Black Hymn for my Past and Future Family 

              After Terrance Hayes



Grandpops stumbled, then sang but there never was a black male hysteria
Into hallowed graves where brittle bones huffed dust; Mississippi breathes,  
Shrugs a two-step to shake bedrock beneath, its necrophiliac lips blow life 
Into headstones. Puckered fingers burst first, followed by arms in some 
Voodoo shit, the way they slip from tombstone to shadow. Coal-colored, 
Spindly husks scouting shelter from the crowds gathering after sundown
Though the crowds couldn’t see, they linked arms and made blues from shadows
On the cold cobblestone steps where they hid, flames raged and set fire 
To the currents of the present, the scorched flesh of one corpse oozing blood 
Like the ski mask Grandpops wore in ’56 (it was necessary then – but the blood 
Was an unarmed casualty nonetheless). He belted twelve-bar blues to a buckshot 
Gospel, reenacting his history while the flames littered ashes on the liquor in his hands. 
There was hysteria when the crowd saw only his stumbling in the dark, oblivious to flames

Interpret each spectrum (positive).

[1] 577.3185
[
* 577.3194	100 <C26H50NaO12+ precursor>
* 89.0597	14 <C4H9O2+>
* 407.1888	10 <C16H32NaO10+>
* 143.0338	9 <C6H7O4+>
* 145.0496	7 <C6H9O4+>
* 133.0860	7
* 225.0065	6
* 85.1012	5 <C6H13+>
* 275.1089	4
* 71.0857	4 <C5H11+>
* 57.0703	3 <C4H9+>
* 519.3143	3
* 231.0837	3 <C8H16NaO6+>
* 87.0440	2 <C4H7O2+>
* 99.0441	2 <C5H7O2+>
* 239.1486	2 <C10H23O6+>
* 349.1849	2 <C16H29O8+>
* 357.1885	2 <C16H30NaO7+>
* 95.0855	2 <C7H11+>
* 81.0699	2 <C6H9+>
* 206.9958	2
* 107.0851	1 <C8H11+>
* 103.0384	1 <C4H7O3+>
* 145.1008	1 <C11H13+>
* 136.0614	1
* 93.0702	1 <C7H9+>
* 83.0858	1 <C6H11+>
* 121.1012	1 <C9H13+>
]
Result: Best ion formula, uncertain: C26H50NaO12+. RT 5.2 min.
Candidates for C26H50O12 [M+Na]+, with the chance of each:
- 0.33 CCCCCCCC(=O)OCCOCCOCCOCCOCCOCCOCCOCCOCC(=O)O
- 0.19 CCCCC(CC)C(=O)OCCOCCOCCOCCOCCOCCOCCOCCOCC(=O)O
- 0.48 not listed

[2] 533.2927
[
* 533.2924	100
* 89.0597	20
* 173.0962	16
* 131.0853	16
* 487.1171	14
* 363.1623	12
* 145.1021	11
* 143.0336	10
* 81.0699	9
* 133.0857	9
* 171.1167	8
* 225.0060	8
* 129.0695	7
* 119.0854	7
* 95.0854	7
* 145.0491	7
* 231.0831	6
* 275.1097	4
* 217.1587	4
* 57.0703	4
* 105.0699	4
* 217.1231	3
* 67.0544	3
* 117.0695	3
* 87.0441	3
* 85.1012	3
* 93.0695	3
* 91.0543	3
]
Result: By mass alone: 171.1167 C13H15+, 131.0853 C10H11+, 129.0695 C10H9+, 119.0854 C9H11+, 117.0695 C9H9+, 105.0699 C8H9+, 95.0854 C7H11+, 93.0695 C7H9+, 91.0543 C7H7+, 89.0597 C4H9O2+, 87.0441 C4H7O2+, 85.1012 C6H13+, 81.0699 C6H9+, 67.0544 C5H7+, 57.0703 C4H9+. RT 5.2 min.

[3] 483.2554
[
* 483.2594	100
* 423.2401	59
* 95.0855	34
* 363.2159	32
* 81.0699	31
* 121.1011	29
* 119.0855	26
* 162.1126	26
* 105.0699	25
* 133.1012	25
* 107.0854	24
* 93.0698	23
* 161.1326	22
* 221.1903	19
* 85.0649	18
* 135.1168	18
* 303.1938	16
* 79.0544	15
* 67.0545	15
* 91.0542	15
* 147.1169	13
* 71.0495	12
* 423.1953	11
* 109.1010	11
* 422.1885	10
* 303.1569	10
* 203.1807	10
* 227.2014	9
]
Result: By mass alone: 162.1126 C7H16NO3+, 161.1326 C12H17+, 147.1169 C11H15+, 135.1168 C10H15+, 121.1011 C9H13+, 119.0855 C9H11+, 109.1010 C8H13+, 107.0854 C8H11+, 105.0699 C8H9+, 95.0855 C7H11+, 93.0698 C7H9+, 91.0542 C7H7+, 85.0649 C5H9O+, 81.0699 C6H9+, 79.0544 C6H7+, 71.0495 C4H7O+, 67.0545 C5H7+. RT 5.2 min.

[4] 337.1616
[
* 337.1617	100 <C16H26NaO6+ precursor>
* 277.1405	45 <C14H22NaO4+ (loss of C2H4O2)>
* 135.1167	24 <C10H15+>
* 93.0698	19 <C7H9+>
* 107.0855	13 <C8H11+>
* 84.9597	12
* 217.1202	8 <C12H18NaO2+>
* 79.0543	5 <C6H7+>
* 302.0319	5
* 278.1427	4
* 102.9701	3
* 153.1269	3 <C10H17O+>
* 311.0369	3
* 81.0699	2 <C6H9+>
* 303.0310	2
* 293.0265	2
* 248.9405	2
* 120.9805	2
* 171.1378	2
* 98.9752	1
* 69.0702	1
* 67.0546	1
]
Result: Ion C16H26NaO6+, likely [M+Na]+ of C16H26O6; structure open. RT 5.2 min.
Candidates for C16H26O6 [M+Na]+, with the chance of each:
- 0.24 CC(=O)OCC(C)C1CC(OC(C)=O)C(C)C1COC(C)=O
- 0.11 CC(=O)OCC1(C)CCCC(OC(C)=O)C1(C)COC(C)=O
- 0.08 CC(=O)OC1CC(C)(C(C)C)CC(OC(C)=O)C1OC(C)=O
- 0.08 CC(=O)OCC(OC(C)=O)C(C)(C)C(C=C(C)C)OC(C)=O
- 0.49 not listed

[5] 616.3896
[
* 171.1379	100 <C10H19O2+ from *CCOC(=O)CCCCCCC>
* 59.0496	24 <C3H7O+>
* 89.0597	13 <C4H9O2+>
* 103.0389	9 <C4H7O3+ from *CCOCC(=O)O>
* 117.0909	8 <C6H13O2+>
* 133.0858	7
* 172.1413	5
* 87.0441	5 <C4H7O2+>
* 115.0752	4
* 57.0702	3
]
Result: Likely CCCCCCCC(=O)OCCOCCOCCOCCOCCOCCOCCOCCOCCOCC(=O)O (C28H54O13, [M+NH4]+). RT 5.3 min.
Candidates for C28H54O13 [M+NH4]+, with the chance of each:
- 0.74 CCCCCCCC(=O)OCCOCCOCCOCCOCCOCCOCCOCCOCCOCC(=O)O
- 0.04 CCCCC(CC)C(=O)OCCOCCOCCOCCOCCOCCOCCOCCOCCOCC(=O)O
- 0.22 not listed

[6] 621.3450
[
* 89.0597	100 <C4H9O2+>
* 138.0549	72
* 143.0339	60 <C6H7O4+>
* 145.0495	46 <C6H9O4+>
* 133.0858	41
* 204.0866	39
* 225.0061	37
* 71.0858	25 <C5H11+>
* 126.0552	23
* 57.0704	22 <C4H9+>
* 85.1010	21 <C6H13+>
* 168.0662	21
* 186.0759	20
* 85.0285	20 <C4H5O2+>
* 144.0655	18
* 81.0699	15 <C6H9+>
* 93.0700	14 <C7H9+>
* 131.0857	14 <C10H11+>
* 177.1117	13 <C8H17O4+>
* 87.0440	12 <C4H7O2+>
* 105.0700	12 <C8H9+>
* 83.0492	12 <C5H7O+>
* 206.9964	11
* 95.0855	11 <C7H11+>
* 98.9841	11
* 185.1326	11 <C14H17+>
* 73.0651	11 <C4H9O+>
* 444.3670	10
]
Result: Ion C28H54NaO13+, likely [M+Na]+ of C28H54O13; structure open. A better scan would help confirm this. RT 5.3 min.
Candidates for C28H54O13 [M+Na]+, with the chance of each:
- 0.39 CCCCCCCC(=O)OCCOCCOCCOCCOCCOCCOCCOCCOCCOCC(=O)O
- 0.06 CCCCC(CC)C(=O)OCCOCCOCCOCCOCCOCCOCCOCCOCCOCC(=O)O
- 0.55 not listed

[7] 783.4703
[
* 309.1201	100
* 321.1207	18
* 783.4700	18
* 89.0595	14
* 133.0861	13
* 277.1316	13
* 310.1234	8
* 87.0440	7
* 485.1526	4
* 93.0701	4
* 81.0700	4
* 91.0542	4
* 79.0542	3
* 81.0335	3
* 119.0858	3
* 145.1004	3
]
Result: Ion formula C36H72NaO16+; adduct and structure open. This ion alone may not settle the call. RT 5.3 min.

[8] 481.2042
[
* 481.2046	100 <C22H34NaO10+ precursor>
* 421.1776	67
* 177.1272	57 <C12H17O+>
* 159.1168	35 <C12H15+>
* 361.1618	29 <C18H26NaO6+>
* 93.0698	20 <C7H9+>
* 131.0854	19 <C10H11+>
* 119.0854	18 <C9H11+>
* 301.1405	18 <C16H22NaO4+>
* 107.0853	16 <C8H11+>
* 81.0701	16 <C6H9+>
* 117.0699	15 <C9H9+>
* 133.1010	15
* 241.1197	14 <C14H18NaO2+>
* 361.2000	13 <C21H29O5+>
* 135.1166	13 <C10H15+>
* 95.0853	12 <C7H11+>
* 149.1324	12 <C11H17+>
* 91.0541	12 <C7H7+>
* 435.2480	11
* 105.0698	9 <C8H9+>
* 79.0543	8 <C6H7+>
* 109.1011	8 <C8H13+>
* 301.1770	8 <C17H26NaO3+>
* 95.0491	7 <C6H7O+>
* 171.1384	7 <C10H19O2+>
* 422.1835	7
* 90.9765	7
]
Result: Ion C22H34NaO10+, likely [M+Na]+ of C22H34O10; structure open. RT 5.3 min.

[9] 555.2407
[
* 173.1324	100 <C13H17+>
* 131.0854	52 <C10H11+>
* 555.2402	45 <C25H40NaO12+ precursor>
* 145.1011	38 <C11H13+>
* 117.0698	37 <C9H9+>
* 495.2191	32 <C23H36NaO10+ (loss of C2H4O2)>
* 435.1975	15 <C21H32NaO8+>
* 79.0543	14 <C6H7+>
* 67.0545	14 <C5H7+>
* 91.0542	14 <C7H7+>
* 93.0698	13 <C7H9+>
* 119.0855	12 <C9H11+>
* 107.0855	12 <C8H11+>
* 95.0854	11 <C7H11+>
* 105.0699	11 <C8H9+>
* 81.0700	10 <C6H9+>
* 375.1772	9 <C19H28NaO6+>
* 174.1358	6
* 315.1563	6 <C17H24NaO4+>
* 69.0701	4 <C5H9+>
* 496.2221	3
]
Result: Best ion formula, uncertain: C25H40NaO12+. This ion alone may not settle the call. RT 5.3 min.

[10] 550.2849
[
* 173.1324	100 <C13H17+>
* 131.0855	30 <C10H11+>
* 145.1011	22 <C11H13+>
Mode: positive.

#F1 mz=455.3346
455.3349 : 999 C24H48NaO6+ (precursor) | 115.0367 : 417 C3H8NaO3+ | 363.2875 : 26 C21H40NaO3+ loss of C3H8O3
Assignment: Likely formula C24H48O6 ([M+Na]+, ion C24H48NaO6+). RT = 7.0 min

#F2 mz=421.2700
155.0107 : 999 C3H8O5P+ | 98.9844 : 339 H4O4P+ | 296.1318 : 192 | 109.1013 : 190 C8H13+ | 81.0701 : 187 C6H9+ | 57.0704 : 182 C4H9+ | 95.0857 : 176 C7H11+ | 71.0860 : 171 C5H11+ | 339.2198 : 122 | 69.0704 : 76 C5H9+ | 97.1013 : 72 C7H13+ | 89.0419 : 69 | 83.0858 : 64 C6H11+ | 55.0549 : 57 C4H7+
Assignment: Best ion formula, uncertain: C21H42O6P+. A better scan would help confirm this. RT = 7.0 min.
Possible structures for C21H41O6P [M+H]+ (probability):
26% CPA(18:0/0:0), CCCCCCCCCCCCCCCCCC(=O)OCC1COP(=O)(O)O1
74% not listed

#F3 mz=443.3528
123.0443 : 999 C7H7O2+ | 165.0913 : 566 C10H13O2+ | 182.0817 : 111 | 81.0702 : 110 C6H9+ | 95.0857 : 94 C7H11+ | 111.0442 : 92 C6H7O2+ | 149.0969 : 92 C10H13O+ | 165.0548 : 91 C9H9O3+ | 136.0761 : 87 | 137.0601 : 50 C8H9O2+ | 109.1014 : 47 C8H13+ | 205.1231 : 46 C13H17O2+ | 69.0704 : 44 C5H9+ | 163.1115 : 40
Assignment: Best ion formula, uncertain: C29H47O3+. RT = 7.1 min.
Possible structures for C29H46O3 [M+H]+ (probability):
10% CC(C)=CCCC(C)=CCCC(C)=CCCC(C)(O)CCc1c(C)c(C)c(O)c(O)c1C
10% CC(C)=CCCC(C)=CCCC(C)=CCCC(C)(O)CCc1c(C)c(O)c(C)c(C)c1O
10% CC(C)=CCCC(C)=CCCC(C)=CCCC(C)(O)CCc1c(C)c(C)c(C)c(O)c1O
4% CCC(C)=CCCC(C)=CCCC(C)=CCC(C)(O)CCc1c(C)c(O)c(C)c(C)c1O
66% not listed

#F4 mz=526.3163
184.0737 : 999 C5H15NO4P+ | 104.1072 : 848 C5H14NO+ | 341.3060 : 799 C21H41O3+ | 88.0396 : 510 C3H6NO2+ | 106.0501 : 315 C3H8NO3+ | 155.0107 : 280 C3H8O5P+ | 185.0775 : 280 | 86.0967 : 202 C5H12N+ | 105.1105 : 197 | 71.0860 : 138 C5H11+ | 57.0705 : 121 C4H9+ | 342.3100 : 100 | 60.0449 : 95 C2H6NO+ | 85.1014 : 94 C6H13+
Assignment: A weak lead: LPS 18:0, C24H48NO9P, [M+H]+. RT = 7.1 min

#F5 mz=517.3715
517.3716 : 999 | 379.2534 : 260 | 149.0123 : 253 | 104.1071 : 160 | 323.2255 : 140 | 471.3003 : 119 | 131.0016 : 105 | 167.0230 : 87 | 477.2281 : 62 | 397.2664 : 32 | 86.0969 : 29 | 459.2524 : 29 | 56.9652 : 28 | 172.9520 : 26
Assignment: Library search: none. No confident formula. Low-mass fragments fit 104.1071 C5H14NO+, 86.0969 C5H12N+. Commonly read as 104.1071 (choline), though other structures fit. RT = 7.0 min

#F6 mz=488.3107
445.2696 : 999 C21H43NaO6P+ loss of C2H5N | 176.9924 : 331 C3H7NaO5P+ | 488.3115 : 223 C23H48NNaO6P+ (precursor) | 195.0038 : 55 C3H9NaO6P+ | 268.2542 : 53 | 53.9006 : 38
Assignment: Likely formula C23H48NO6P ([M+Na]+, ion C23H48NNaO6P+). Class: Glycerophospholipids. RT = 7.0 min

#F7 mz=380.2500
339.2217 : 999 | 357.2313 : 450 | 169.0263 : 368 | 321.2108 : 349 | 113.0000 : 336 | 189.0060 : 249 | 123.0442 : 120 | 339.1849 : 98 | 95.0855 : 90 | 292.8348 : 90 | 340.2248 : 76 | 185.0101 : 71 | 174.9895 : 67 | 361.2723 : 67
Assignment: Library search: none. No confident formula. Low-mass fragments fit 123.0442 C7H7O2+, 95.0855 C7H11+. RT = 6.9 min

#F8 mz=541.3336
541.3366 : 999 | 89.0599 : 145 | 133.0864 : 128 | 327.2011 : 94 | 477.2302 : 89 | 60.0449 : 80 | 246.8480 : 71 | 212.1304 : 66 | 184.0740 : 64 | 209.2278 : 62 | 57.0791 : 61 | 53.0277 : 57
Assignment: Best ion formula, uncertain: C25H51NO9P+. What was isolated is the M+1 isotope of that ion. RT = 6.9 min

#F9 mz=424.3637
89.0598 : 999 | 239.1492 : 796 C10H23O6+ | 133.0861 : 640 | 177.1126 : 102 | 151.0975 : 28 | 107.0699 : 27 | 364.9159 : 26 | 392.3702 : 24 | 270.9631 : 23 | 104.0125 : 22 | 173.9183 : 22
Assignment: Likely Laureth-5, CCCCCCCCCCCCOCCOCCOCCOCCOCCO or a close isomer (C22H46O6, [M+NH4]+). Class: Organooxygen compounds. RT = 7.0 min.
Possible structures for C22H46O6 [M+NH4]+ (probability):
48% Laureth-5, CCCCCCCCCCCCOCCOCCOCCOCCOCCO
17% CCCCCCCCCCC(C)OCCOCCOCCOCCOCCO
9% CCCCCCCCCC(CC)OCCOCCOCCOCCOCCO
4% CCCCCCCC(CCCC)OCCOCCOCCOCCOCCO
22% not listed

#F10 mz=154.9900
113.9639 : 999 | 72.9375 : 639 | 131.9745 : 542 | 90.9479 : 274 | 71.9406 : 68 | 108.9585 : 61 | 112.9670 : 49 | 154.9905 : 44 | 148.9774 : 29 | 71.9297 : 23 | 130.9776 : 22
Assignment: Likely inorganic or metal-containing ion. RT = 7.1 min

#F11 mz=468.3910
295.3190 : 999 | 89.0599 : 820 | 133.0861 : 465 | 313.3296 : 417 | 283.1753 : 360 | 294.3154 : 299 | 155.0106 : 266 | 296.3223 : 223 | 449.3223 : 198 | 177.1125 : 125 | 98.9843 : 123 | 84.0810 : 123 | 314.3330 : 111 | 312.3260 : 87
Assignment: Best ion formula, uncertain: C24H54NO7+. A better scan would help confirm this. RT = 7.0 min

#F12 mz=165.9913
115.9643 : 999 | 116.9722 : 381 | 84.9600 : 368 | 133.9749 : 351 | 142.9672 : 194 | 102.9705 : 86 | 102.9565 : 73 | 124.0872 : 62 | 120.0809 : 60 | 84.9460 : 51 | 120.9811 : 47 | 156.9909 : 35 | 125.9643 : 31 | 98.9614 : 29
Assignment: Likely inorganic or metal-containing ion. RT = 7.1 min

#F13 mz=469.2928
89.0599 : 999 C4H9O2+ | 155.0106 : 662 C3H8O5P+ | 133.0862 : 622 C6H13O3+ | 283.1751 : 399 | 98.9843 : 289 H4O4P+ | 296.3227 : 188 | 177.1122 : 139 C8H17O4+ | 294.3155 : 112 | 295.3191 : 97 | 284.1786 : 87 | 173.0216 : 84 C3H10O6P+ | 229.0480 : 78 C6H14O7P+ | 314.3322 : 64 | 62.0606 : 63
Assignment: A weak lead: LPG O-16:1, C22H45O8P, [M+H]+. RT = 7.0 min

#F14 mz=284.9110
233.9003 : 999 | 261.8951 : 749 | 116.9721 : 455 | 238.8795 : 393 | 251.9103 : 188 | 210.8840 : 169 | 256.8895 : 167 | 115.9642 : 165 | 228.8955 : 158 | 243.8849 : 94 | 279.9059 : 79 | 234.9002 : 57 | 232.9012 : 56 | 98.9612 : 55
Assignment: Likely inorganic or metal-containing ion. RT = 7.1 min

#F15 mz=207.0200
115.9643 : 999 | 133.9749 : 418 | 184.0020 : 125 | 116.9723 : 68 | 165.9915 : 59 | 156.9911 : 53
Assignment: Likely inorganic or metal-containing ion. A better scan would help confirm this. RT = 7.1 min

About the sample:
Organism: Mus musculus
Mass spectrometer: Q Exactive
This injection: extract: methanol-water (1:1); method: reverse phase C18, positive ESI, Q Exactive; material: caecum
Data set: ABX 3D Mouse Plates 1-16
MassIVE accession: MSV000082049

Raging and shadows chanting along, unaware that there never was a black male hysteria



grandaddy hits on a cutething 


maroon clutch in hand, smooth feet parade
to You Go To My Head. Your body is electric
heat, wisps of energy whipping grown folks 
into submission; a redbone, slender waist 
a few states from home; a real Black 
Betty, no slave-funk but you know 
how to work me. Let’s shuffle to windy city 
nights, whirlwind past the clock’s hour hand. 
Red hair, you move like Josephine Baker, 
stirring something that shakes and wobbles 
in my knees. I’m a southern man, but hands locked 
together we can climb from Canton, Mississippi 
to stargaze on steel mountains in Chicago’s skyline. 
I say I make suits and you can’t deny it –
I’m smooth when I sail across the floor 
and seize your sharp mind, so let my dark skin 
bark and nip at your red tones, make a home
by my side with your light-skinned figure. You say 
you’re a nurse and I believe it, the way you surgically 
tatter my two-piece suit, you part my pounding
red veins to pluck the same heart strings that beat 
to your symphony. Lean close: the thud 
of my bold, Black soul is a song 
composed just for you.



Malcolm A. RobinsonMalcolm A. Robinson is a nonbinary writer currently pursuing a degree at FSU. Their work has previously appeared in Interim Magazine. They write out of their home in Orlando, FL, bedroom-bound and banjo-playing for the larger part of the pandemic.